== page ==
Hisae tells me this has been out for some time, but its brilliant colour hasn't faded on the shelf. Neon Addict: The Fluorescent Color Book (BNN) is full of eye-searing patterns and acid-neon colours.
As soon as I saw the primary block colours, matching ink-tinted page-edges, loose obi paper jackets and Johnston type of the paperbacks below, I knew Zak Kyes must be behind this series from the Architectural Association, AA Words. There's a close family resemblance here to Zak's design for my own forthcoming book, finished copies of which are apparently expected back from the printer later this week. (Excited!)
Anti-Object: The Dissolution and Disintegration of Architecture by Kengo Kuma was number 2 in the AA Words series. Kuma doesn't like buildings which are built like objects. Here's the architect with the name of a bear talking about his design for a Noh Stage in the Forest:
"Emptiness," says Kuma, "is the most important idea in Japanese culture... Ma (empty space) is the real mother of every creation and every activity." (By the way, if you like short films about architecture you'll love 0300 TV.)
Back at Pro QM, I was tempted to splash out €12.50 for Monu magazine, which is about urbanism. Here's a flip-though of their issue 10:
Don't you just love the paperiness of that? The sound of the paper swooshing by? In a digital era, paper becomes a luxury. Sometimes a luxury we can't afford (here I am, after all, finding digital traces for the paper things I'd ideally like to have been able to buy).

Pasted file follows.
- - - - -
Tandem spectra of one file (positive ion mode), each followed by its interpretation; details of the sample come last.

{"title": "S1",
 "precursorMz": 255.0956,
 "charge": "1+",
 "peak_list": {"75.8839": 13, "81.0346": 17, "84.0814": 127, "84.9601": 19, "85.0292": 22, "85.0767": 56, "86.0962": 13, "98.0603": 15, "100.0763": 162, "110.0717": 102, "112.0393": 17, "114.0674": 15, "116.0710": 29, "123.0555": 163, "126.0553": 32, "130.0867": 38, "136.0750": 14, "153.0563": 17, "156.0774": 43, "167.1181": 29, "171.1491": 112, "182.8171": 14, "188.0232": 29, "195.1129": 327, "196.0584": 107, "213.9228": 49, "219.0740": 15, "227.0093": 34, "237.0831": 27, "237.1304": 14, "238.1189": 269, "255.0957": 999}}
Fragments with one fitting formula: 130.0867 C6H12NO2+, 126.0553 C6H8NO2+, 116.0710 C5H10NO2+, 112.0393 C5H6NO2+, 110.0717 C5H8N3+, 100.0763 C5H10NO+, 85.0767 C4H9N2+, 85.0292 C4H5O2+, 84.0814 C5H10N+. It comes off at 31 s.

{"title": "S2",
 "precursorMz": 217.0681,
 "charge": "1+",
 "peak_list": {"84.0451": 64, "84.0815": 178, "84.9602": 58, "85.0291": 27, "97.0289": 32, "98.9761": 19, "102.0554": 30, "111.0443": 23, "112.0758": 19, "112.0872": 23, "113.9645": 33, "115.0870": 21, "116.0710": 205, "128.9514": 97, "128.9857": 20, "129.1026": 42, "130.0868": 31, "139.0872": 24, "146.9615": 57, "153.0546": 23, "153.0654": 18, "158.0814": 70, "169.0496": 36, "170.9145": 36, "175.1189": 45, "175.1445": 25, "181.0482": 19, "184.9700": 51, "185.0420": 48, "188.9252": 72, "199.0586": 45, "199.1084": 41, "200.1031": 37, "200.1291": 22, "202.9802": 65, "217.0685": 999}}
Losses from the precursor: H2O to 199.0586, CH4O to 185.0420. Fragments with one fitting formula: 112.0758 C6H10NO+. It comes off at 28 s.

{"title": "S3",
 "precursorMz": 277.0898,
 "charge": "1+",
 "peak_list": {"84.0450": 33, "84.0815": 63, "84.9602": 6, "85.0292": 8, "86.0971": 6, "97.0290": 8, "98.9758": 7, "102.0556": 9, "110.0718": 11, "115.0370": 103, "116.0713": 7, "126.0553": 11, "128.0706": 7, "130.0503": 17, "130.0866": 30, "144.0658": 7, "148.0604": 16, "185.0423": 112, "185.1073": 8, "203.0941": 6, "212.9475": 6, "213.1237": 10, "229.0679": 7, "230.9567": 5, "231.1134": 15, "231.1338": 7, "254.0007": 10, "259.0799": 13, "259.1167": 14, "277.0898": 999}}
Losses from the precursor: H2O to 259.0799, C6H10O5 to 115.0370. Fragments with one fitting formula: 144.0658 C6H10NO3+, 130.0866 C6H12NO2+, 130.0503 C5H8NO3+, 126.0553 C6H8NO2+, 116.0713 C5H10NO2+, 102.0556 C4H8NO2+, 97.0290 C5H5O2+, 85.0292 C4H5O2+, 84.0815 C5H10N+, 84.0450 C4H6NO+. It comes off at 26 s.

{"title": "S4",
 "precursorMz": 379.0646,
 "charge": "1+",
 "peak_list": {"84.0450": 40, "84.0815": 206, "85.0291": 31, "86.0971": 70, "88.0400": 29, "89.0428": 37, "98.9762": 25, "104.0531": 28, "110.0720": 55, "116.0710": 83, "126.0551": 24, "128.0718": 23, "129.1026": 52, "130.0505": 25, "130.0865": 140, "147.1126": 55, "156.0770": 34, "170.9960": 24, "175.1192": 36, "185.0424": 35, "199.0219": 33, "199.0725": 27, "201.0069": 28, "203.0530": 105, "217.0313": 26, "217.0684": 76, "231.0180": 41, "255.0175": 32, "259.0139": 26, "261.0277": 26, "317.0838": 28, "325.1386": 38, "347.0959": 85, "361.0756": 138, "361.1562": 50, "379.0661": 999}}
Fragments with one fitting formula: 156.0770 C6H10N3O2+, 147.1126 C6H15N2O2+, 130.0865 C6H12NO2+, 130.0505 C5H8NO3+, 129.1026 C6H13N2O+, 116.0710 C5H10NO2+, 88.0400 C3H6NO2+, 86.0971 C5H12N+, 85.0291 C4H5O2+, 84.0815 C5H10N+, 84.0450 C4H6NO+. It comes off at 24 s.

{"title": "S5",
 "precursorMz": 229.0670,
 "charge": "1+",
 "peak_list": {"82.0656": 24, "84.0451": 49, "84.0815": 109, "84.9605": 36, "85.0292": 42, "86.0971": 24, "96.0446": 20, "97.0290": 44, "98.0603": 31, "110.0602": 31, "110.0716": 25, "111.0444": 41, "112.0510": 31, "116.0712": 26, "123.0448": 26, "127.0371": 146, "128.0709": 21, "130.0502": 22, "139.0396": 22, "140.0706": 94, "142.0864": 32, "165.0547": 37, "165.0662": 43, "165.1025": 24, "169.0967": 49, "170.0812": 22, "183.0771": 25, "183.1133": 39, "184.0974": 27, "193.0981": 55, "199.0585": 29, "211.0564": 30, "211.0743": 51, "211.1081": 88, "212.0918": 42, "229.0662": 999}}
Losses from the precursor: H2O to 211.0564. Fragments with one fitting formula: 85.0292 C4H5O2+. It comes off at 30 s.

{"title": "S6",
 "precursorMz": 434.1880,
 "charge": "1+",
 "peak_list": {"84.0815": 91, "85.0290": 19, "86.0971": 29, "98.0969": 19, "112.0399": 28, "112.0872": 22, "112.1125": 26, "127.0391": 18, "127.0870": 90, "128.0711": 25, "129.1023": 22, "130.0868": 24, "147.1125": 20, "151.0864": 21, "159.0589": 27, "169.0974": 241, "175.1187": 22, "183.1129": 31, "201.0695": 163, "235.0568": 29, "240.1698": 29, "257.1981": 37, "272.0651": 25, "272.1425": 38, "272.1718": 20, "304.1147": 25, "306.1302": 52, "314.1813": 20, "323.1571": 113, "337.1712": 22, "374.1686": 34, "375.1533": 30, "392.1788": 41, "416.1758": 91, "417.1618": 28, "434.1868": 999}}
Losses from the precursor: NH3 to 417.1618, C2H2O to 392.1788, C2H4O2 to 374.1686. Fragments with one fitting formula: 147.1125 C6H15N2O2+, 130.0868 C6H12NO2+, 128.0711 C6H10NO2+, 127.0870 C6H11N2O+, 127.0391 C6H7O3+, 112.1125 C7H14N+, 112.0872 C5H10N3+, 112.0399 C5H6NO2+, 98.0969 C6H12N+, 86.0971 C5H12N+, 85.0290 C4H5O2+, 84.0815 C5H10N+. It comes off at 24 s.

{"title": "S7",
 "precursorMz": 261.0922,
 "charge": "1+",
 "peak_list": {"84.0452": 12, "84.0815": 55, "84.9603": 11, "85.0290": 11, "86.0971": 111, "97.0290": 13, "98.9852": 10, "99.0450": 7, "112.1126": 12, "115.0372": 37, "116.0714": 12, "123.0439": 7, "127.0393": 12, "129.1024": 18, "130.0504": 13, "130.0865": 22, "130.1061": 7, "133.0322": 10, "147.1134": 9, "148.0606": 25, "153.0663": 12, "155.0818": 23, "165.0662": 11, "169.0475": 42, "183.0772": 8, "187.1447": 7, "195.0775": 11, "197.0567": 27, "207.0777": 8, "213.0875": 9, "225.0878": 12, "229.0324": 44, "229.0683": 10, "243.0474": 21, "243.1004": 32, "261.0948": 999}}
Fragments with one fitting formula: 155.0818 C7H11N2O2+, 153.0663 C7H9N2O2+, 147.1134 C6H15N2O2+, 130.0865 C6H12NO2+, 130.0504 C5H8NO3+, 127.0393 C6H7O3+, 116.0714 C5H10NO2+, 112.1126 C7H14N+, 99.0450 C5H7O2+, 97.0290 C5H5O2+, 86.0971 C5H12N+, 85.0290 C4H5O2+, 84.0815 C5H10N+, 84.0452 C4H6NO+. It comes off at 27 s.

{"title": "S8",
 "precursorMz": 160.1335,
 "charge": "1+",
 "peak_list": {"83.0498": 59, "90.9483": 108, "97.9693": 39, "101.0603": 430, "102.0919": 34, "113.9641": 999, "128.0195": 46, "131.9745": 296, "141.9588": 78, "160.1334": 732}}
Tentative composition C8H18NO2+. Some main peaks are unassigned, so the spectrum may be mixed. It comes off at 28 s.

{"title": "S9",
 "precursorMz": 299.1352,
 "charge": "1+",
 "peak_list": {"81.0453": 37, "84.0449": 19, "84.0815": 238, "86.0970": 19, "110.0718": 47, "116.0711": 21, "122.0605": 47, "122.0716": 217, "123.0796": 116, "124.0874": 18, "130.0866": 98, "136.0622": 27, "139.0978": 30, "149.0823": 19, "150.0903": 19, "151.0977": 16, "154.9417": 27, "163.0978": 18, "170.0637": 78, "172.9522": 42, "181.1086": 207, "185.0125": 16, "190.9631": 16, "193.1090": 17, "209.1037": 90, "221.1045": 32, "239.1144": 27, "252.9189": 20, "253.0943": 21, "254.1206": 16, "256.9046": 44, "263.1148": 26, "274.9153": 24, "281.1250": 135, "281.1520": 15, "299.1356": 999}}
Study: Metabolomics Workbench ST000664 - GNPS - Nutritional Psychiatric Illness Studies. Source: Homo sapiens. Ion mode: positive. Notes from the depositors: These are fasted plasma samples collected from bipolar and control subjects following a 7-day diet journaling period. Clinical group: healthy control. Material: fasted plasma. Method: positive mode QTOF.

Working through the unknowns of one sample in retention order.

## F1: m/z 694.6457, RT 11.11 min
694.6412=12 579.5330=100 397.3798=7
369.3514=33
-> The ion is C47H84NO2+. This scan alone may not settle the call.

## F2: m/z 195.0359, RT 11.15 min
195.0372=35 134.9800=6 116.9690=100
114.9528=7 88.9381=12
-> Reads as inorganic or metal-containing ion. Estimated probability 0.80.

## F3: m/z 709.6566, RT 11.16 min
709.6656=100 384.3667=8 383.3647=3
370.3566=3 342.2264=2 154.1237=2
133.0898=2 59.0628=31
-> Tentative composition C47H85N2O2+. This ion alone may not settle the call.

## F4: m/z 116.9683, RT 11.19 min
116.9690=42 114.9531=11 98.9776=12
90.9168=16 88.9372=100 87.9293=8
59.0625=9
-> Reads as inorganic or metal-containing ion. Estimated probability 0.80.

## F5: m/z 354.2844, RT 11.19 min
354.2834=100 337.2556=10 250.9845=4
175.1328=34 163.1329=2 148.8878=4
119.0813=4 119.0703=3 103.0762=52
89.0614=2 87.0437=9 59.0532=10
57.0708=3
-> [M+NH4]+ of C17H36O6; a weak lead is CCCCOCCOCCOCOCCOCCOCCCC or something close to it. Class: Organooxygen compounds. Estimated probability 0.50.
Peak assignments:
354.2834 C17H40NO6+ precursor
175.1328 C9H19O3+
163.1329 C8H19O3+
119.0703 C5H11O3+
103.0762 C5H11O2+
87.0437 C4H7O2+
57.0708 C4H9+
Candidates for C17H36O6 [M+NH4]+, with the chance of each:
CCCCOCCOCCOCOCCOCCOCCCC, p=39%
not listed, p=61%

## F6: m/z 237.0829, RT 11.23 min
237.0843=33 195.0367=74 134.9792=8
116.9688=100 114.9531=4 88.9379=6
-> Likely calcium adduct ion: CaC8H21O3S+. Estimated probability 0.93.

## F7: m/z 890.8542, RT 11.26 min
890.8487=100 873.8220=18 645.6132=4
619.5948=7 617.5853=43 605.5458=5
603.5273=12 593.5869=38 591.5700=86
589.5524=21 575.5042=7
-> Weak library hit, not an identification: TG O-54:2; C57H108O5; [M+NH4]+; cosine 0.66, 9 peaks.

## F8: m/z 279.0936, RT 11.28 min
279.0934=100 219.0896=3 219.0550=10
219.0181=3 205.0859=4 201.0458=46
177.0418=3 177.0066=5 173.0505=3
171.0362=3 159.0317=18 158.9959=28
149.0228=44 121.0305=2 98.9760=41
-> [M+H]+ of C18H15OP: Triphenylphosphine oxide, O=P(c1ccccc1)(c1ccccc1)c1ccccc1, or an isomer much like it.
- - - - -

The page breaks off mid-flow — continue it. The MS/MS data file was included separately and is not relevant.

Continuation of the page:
I enjoyed flipping through this book on the right, too. It's a survey of student work, made over a decade, by Werkplaats Typografie, a graphic design school in Holland. They call it The Wonder Years.
Audio.Visual -- On Visual Music and Related Media is a flashy tome about "visual music" -- the place where sound and image meet. It comes packaged with a DVD. Like a lot of the books I found visually appealing yesterday at Pro QM, this one comes wrapped in an obi; a partial paper cover that adds to its visual appeal, and the almost fetishistic paperiness of it.
Woodard and I left empty-handed, emerging from the hot shop into the fierce Berlin afternoon and shading our eyes against a sun powerful enough to wilt the brightest computer screen, but incapable of dimming ink on paper.